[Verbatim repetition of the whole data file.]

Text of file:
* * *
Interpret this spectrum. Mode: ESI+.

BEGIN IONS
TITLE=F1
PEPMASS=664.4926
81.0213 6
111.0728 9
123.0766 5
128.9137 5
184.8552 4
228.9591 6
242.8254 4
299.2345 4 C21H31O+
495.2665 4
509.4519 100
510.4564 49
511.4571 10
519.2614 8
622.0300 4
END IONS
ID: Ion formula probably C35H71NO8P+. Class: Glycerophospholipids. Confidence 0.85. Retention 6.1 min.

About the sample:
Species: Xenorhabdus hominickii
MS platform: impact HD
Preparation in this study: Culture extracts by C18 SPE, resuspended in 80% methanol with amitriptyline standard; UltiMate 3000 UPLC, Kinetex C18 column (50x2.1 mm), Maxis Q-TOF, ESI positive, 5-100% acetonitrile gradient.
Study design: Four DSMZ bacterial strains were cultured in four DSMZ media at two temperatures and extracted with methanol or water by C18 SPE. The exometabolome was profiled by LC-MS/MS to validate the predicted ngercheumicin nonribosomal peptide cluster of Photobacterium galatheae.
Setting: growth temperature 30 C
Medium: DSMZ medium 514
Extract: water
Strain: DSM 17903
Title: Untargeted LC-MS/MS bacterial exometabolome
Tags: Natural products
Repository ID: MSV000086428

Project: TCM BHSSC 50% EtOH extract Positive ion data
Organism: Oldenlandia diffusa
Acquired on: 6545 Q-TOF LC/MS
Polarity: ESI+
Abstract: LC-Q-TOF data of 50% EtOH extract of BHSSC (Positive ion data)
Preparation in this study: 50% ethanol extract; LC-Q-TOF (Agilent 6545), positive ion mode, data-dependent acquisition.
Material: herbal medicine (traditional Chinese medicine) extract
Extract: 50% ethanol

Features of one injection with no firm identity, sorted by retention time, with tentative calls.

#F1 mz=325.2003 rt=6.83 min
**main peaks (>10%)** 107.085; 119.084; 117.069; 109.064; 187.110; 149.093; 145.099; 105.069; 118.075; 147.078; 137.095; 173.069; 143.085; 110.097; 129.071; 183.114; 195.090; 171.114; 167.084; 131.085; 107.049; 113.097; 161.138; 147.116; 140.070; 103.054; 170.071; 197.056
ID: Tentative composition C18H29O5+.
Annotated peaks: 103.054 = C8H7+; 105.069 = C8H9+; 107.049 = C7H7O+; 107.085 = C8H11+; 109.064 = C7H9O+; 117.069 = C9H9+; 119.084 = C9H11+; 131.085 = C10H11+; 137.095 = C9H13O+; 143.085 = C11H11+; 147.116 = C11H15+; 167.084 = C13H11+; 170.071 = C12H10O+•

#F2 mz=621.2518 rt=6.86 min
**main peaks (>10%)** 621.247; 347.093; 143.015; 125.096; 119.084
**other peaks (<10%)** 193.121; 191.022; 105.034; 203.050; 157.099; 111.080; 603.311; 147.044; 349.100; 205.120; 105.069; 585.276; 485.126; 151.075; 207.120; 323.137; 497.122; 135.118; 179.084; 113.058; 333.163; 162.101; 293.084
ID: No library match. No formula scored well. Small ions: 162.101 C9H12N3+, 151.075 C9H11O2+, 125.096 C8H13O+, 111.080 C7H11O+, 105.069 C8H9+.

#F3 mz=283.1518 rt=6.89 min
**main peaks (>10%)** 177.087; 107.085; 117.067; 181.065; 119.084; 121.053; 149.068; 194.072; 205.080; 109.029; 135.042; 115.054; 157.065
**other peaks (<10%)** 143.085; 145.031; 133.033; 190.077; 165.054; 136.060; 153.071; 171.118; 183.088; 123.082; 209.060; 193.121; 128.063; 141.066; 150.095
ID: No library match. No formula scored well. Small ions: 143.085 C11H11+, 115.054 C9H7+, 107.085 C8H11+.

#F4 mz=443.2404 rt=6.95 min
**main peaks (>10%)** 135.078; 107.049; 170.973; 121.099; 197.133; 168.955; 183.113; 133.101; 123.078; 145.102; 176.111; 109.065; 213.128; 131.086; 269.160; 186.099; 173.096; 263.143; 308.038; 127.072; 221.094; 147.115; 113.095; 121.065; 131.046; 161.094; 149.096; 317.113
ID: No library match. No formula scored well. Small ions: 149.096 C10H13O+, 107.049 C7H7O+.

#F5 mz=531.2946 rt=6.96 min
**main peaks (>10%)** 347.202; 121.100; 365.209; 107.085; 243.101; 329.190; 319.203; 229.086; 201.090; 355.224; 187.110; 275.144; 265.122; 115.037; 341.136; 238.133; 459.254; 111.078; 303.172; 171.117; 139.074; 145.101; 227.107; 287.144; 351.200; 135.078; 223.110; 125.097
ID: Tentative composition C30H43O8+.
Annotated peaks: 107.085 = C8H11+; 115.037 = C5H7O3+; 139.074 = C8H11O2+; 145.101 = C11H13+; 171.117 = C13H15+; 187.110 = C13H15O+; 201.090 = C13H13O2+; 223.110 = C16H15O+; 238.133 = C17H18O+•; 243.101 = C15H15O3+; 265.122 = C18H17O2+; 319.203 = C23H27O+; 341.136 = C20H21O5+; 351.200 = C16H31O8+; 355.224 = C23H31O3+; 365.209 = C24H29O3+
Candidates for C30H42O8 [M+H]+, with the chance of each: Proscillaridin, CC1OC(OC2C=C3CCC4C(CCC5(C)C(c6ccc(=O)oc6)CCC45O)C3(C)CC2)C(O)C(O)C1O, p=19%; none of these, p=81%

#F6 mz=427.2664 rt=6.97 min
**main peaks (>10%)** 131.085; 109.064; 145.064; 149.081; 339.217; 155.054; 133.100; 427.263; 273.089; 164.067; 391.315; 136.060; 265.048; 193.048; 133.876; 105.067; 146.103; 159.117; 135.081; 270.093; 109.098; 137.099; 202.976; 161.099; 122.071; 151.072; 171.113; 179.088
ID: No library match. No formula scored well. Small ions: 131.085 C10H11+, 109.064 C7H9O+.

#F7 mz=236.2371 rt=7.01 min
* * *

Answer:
Interpret this spectrum. Mode: ESI+.

BEGIN IONS
TITLE=F1
PEPMASS=664.4926
81.0213 6
111.0728 9
123.0766 5
128.9137 5
184.8552 4
228.9591 6
242.8254 4
299.2345 4 C21H31O+
495.2665 4
509.4519 100
510.4564 49
511.4571 10
519.2614 8
622.0300 4
END IONS
ID: Ion formula probably C35H71NO8P+. Class: Glycerophospholipids. Confidence 0.85. Retention 6.1 min.

About the sample:
Species: Xenorhabdus hominickii
MS platform: impact HD
Preparation in this study: Culture extracts by C18 SPE, resuspended in 80% methanol with amitriptyline standard; UltiMate 3000 UPLC, Kinetex C18 column (50x2.1 mm), Maxis Q-TOF, ESI positive, 5-100% acetonitrile gradient.
Study design: Four DSMZ bacterial strains were cultured in four DSMZ media at two temperatures and extracted with methanol or water by C18 SPE. The exometabolome was profiled by LC-MS/MS to validate the predicted ngercheumicin nonribosomal peptide cluster of Photobacterium galatheae.
Setting: growth temperature 30 C
Medium: DSMZ medium 514
Extract: water
Strain: DSM 17903
Title: Untargeted LC-MS/MS bacterial exometabolome
Tags: Natural products
Repository ID: MSV000086428

Project: TCM BHSSC 50% EtOH extract Positive ion data
Organism: Oldenlandia diffusa
Acquired on: 6545 Q-TOF LC/MS
Polarity: ESI+
Abstract: LC-Q-TOF data of 50% EtOH extract of BHSSC (Positive ion data)
Preparation in this study: 50% ethanol extract; LC-Q-TOF (Agilent 6545), positive ion mode, data-dependent acquisition.
Material: herbal medicine (traditional Chinese medicine) extract
Extract: 50% ethanol

Features of one injection with no firm identity, sorted by retention time, with tentative calls.

#F1 mz=325.2003 rt=6.83 min
**main peaks (>10%)** 107.085; 119.084; 117.069; 109.064; 187.110; 149.093; 145.099; 105.069; 118.075; 147.078; 137.095; 173.069; 143.085; 110.097; 129.071; 183.114; 195.090; 171.114; 167.084; 131.085; 107.049; 113.097; 161.138; 147.116; 140.070; 103.054; 170.071; 197.056
ID: Tentative composition C18H29O5+.
Annotated peaks: 103.054 = C8H7+; 105.069 = C8H9+; 107.049 = C7H7O+; 107.085 = C8H11+; 109.064 = C7H9O+; 117.069 = C9H9+; 119.084 = C9H11+; 131.085 = C10H11+; 137.095 = C9H13O+; 143.085 = C11H11+; 147.116 = C11H15+; 167.084 = C13H11+; 170.071 = C12H10O+•

#F2 mz=621.2518 rt=6.86 min
**main peaks (>10%)** 621.247; 347.093; 143.015; 125.096; 119.084
**other peaks (<10%)** 193.121; 191.022; 105.034; 203.050; 157.099; 111.080; 603.311; 147.044; 349.100; 205.120; 105.069; 585.276; 485.126; 151.075; 207.120; 323.137; 497.122; 135.118; 179.084; 113.058; 333.163; 162.101; 293.084
ID: No library match. No formula scored well. Small ions: 162.101 C9H12N3+, 151.075 C9H11O2+, 125.096 C8H13O+, 111.080 C7H11O+, 105.069 C8H9+.

#F3 mz=283.1518 rt=6.89 min
**main peaks (>10%)** 177.087; 107.085; 117.067; 181.065; 119.084; 121.053; 149.068; 194.072; 205.080; 109.029; 135.042; 115.054; 157.065
**other peaks (<10%)** 143.085; 145.031; 133.033; 190.077; 165.054; 136.060; 153.071; 171.118; 183.088; 123.082; 209.060; 193.121; 128.063; 141.066; 150.095
ID: No library match. No formula scored well. Small ions: 143.085 C11H11+, 115.054 C9H7+, 107.085 C8H11+.

#F4 mz=443.2404 rt=6.95 min
**main peaks (>10%)** 135.078; 107.049; 170.973; 121.099; 197.133; 168.955; 183.113; 133.101; 123.078; 145.102; 176.111; 109.065; 213.128; 131.086; 269.160; 186.099; 173.096; 263.143; 308.038; 127.072; 221.094; 147.115; 113.095; 121.065; 131.046; 161.094; 149.096; 317.113
ID: No library match. No formula scored well. Small ions: 149.096 C10H13O+, 107.049 C7H7O+.

#F5 mz=531.2946 rt=6.96 min
**main peaks (>10%)** 347.202; 121.100; 365.209; 107.085; 243.101; 329.190; 319.203; 229.086; 201.090; 355.224; 187.110; 275.144; 265.122; 115.037; 341.136; 238.133; 459.254; 111.078; 303.172; 171.117; 139.074; 145.101; 227.107; 287.144; 351.200; 135.078; 223.110; 125.097
ID: Tentative composition C30H43O8+.
Annotated peaks: 107.085 = C8H11+; 115.037 = C5H7O3+; 139.074 = C8H11O2+; 145.101 = C11H13+; 171.117 = C13H15+; 187.110 = C13H15O+; 201.090 = C13H13O2+; 223.110 = C16H15O+; 238.133 = C17H18O+•; 243.101 = C15H15O3+; 265.122 = C18H17O2+; 319.203 = C23H27O+; 341.136 = C20H21O5+; 351.200 = C16H31O8+; 355.224 = C23H31O3+; 365.209 = C24H29O3+
Candidates for C30H42O8 [M+H]+, with the chance of each: Proscillaridin, CC1OC(OC2C=C3CCC4C(CCC5(C)C(c6ccc(=O)oc6)CCC45O)C3(C)CC2)C(O)C(O)C1O, p=19%; none of these, p=81%

#F6 mz=427.2664 rt=6.97 min
**main peaks (>10%)** 131.085; 109.064; 145.064; 149.081; 339.217; 155.054; 133.100; 427.263; 273.089; 164.067; 391.315; 136.060; 265.048; 193.048; 133.876; 105.067; 146.103; 159.117; 135.081; 270.093; 109.098; 137.099; 202.976; 161.099; 122.071; 151.072; 171.113; 179.088
ID: No library match. No formula scored well. Small ions: 131.085 C10H11+, 109.064 C7H9O+.

#F7 mz=236.2371 rt=7.01 min